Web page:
I usually work best during the afternoons. I’m a bit strange that way – I’m not a morning person nor an evening person. I’m somewhere in between. This applies during the colder months. When the weather starts getting warmer, plans like these go loopy and then it’s either late in the evening/well into the night, or insanely early in the morning. So the question I’m currently asking myself is what gave me the idea to start writing at 15.00 hrs? My upbeat playlist on Spotify isn’t even helping. I’m about to resort to slapping myself in the face to try to wake up. Please note: at this very minute it’s 18.26. Yep…p..p..
I find myself channelling Caitlin Moran‘s special power (one of my favourite people on this Earth) to put thoughts into words – eloquence and genius all in one. No success. Moran 1/ Briffa 0.
Following last week’s recipe, I thought that this one is a natural spin-off. This recipe though takes even less time to make and it will involve less washing up. Always a bonus. Those without a dishwasher will understand. I found this little gem in my now-one-of-my-favourite books: Dannii Martin’s Hungry Healthy Happy.
Making cakes or any other kind of sweet treats at home doesn’t need to be complicated nor involve any specialized equipment. Having said that, I’ve not used my cake mixer in ages. You do need a food processor here though and it’s worth investing in one if you intend to make raw truffles on the regular. I didn’t think I would use mine often. It’s perfect for homemade hummus too.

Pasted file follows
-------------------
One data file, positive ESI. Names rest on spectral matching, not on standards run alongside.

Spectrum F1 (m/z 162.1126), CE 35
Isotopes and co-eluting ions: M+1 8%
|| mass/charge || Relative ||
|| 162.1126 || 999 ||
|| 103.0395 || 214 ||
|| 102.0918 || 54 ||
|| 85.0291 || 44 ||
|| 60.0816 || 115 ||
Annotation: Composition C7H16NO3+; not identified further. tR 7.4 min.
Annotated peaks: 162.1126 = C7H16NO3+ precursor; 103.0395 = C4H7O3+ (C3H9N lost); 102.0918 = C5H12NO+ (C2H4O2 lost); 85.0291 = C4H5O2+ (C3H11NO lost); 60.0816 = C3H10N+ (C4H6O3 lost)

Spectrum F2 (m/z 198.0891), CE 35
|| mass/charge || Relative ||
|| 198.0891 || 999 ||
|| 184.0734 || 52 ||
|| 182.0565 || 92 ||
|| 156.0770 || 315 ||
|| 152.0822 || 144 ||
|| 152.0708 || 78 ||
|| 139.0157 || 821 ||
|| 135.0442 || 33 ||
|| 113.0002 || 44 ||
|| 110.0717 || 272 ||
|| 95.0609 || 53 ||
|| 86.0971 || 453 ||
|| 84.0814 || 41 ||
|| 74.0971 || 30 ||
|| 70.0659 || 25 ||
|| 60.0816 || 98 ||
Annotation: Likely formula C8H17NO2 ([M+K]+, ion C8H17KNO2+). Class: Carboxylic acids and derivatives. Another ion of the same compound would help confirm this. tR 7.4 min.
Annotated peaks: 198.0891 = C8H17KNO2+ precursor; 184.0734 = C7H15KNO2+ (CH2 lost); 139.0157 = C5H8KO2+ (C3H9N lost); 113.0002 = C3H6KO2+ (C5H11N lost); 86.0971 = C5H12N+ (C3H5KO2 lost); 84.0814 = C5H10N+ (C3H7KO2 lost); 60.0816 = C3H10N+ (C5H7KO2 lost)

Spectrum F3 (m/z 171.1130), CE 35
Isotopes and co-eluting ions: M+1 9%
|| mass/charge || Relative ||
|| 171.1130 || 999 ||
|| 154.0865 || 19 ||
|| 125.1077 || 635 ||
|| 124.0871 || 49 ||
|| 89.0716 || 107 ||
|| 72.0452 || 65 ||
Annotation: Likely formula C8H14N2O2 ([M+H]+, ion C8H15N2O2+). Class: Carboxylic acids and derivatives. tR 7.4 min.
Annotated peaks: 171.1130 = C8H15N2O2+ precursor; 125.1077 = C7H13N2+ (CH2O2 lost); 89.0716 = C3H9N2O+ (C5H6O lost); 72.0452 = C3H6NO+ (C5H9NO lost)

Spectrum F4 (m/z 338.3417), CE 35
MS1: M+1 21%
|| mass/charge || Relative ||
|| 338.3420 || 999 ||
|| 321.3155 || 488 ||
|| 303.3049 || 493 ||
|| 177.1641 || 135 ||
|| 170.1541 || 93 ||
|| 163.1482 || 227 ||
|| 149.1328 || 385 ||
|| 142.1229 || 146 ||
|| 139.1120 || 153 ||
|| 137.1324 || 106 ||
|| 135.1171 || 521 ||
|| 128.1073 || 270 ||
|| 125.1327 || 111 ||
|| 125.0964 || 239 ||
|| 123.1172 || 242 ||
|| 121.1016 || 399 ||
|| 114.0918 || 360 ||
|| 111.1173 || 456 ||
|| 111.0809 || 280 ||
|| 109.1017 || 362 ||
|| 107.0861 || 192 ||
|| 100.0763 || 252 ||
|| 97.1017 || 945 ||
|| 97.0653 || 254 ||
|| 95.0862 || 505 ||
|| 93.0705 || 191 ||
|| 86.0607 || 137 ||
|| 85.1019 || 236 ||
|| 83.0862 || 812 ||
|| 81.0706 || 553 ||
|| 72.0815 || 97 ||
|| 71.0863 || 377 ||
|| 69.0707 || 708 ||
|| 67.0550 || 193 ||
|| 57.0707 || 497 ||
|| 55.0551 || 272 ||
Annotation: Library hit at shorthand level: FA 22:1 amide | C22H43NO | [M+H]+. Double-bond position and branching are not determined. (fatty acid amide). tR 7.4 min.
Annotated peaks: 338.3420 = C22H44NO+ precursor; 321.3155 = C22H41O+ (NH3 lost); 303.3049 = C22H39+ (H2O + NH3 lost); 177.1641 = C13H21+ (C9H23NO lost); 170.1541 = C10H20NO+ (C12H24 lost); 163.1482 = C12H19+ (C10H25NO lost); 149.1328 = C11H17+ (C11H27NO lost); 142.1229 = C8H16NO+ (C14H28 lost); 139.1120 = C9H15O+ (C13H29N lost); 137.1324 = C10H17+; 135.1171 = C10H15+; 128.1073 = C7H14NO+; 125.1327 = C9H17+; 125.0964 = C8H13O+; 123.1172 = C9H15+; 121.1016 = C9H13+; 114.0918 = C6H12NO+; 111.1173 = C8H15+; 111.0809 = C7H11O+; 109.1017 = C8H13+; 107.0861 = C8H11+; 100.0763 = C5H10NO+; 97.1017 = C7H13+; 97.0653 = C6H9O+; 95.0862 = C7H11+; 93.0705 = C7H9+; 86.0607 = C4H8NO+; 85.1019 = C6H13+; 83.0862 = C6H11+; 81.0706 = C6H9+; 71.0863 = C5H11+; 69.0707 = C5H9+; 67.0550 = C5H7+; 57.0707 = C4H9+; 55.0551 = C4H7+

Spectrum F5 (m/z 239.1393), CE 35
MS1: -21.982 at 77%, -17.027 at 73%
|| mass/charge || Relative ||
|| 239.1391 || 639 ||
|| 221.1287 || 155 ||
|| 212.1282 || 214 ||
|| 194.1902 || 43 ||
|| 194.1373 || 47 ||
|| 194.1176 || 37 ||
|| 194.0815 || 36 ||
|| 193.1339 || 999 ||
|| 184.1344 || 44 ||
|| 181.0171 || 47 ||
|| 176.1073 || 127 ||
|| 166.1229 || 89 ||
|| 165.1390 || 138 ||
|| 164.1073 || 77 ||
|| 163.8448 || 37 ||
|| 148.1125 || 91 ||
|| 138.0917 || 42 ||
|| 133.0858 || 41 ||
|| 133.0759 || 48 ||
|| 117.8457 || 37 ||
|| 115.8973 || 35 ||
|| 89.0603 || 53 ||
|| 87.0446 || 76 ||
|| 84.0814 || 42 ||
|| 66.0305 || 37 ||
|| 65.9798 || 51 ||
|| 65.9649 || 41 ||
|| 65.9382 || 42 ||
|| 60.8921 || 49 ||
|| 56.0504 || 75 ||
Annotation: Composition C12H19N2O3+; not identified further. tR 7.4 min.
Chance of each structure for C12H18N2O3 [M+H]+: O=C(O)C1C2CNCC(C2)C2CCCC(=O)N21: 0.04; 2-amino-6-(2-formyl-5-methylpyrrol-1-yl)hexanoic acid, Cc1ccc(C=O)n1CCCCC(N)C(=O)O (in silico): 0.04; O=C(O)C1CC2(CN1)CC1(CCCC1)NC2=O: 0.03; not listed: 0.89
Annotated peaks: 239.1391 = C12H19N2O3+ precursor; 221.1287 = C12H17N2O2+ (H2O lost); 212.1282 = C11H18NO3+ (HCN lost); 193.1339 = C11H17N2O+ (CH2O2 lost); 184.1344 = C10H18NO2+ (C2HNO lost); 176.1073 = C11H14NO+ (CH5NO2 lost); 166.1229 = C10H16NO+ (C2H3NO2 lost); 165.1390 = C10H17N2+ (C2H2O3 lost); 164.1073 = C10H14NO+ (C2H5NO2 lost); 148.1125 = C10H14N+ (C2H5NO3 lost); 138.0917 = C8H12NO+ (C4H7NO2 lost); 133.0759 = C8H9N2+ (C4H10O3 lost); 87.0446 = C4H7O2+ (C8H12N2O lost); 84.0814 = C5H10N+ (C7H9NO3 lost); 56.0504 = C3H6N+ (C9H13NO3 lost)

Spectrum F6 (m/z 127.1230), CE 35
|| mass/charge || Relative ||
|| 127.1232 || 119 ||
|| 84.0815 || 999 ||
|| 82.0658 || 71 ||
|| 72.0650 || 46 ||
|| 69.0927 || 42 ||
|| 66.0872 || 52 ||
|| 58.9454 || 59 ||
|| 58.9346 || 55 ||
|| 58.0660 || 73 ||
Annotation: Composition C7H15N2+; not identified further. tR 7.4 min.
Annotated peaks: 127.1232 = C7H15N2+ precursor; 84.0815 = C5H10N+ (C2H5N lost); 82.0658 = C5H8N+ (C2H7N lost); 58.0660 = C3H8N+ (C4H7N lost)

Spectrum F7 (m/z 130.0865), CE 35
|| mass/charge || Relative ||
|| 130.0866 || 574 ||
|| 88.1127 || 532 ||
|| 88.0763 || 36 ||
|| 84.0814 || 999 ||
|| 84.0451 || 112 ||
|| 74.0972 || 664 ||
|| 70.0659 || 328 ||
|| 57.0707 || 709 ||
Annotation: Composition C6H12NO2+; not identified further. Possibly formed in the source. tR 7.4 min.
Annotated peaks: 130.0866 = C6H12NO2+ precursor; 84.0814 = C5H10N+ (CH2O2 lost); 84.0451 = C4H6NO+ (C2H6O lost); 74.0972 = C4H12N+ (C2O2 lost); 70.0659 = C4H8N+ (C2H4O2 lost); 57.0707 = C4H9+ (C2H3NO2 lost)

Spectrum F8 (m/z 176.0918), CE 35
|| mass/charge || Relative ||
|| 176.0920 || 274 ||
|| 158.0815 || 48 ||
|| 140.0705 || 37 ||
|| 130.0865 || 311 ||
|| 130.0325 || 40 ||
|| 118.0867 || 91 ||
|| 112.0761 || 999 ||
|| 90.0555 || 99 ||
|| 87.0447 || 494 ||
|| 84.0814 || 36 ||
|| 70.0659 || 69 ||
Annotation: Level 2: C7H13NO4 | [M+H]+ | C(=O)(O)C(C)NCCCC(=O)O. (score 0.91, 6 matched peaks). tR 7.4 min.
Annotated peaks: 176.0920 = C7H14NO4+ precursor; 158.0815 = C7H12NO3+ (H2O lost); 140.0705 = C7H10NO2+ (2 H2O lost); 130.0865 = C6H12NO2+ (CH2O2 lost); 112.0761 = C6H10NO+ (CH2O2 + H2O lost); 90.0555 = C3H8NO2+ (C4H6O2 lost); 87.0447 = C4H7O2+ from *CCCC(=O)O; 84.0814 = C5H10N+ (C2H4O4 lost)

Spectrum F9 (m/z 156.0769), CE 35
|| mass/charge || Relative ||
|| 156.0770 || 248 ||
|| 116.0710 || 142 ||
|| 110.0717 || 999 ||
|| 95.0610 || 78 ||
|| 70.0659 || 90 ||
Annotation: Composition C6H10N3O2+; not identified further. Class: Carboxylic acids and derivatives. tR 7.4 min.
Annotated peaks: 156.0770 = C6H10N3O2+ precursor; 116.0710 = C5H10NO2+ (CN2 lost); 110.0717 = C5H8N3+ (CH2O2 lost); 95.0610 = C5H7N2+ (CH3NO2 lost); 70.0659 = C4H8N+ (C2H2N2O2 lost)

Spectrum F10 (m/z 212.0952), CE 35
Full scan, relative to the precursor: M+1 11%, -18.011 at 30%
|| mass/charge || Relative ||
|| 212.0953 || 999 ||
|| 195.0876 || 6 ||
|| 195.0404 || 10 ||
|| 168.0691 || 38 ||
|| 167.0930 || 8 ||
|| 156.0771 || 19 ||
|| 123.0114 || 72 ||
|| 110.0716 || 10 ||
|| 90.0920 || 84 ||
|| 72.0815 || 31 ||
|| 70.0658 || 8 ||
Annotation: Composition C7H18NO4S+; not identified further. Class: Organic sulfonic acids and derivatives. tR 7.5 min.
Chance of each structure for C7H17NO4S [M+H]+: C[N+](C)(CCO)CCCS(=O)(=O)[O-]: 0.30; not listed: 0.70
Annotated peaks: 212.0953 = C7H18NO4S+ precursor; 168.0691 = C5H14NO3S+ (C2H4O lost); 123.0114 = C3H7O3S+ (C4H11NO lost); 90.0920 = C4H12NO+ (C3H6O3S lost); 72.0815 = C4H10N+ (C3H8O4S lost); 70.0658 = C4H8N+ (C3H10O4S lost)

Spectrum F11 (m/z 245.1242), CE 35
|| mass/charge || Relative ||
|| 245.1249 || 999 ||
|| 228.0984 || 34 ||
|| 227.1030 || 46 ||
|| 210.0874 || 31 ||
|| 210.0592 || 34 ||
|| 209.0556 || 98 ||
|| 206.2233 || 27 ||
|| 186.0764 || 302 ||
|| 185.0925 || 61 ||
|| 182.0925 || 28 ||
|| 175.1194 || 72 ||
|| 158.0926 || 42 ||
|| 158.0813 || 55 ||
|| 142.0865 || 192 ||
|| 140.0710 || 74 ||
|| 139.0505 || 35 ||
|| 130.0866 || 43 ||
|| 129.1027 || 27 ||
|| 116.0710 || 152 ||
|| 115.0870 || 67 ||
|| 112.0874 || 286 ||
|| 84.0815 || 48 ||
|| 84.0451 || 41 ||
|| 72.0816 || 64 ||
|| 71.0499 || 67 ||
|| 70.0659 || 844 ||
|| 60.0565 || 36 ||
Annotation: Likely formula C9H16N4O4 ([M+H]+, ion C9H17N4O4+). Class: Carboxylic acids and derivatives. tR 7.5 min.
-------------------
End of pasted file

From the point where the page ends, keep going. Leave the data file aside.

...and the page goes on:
It’s now 19.30….
Drop me a note if you try this. And as always, a special thanks (and congratulations!) goes to Dannii.
- 210g Medjool dates, stones removed
- 160g whole almonds
- 160g unsalted cashew nuts
- 1 carrot, peeled and cut into large chunks
- 1 teaspoon vanilla extract
- 20g desiccated coconut
Tip the dates in a bowl and cover them with boiling water. Leave them for around 10 minutes to soften and drain.
In a food processor tip in the almonds and cashews, and whizz them to a fine floury consistency. Add the dates, carrot and vanilla extract, and blend again until the mixture is finely blitzed. If you see that the food processor is finding it difficult to blitz, your mixture might be too clumpy, so add a little bit more water, enough to loosen it. Take it slow as the mixture has to maintain its adhesion.
Tip this mixture into a large mixing bowl. Spread the desiccated coconut onto a shallow dish.
Using clean hands, form the carrot and date mixture into truffles and roll each one onto the coconut to cover completely. Line a tray with baking or parchment paper and place the truffles onto it. Put the dish in the fridge and leave the truffles to set for a minimum of 2 hours.
Tip: cover the truffles in an airtight container and they will keep for up to 5 days in the fridge.
Perfect for taking with you to a picnic or to a friend’s house as a something sweet after lunch or supper.
(Recipe slightly adapted from Dannii Martin’s Hungry Healthy Happy, Jacqui Small, 2016.)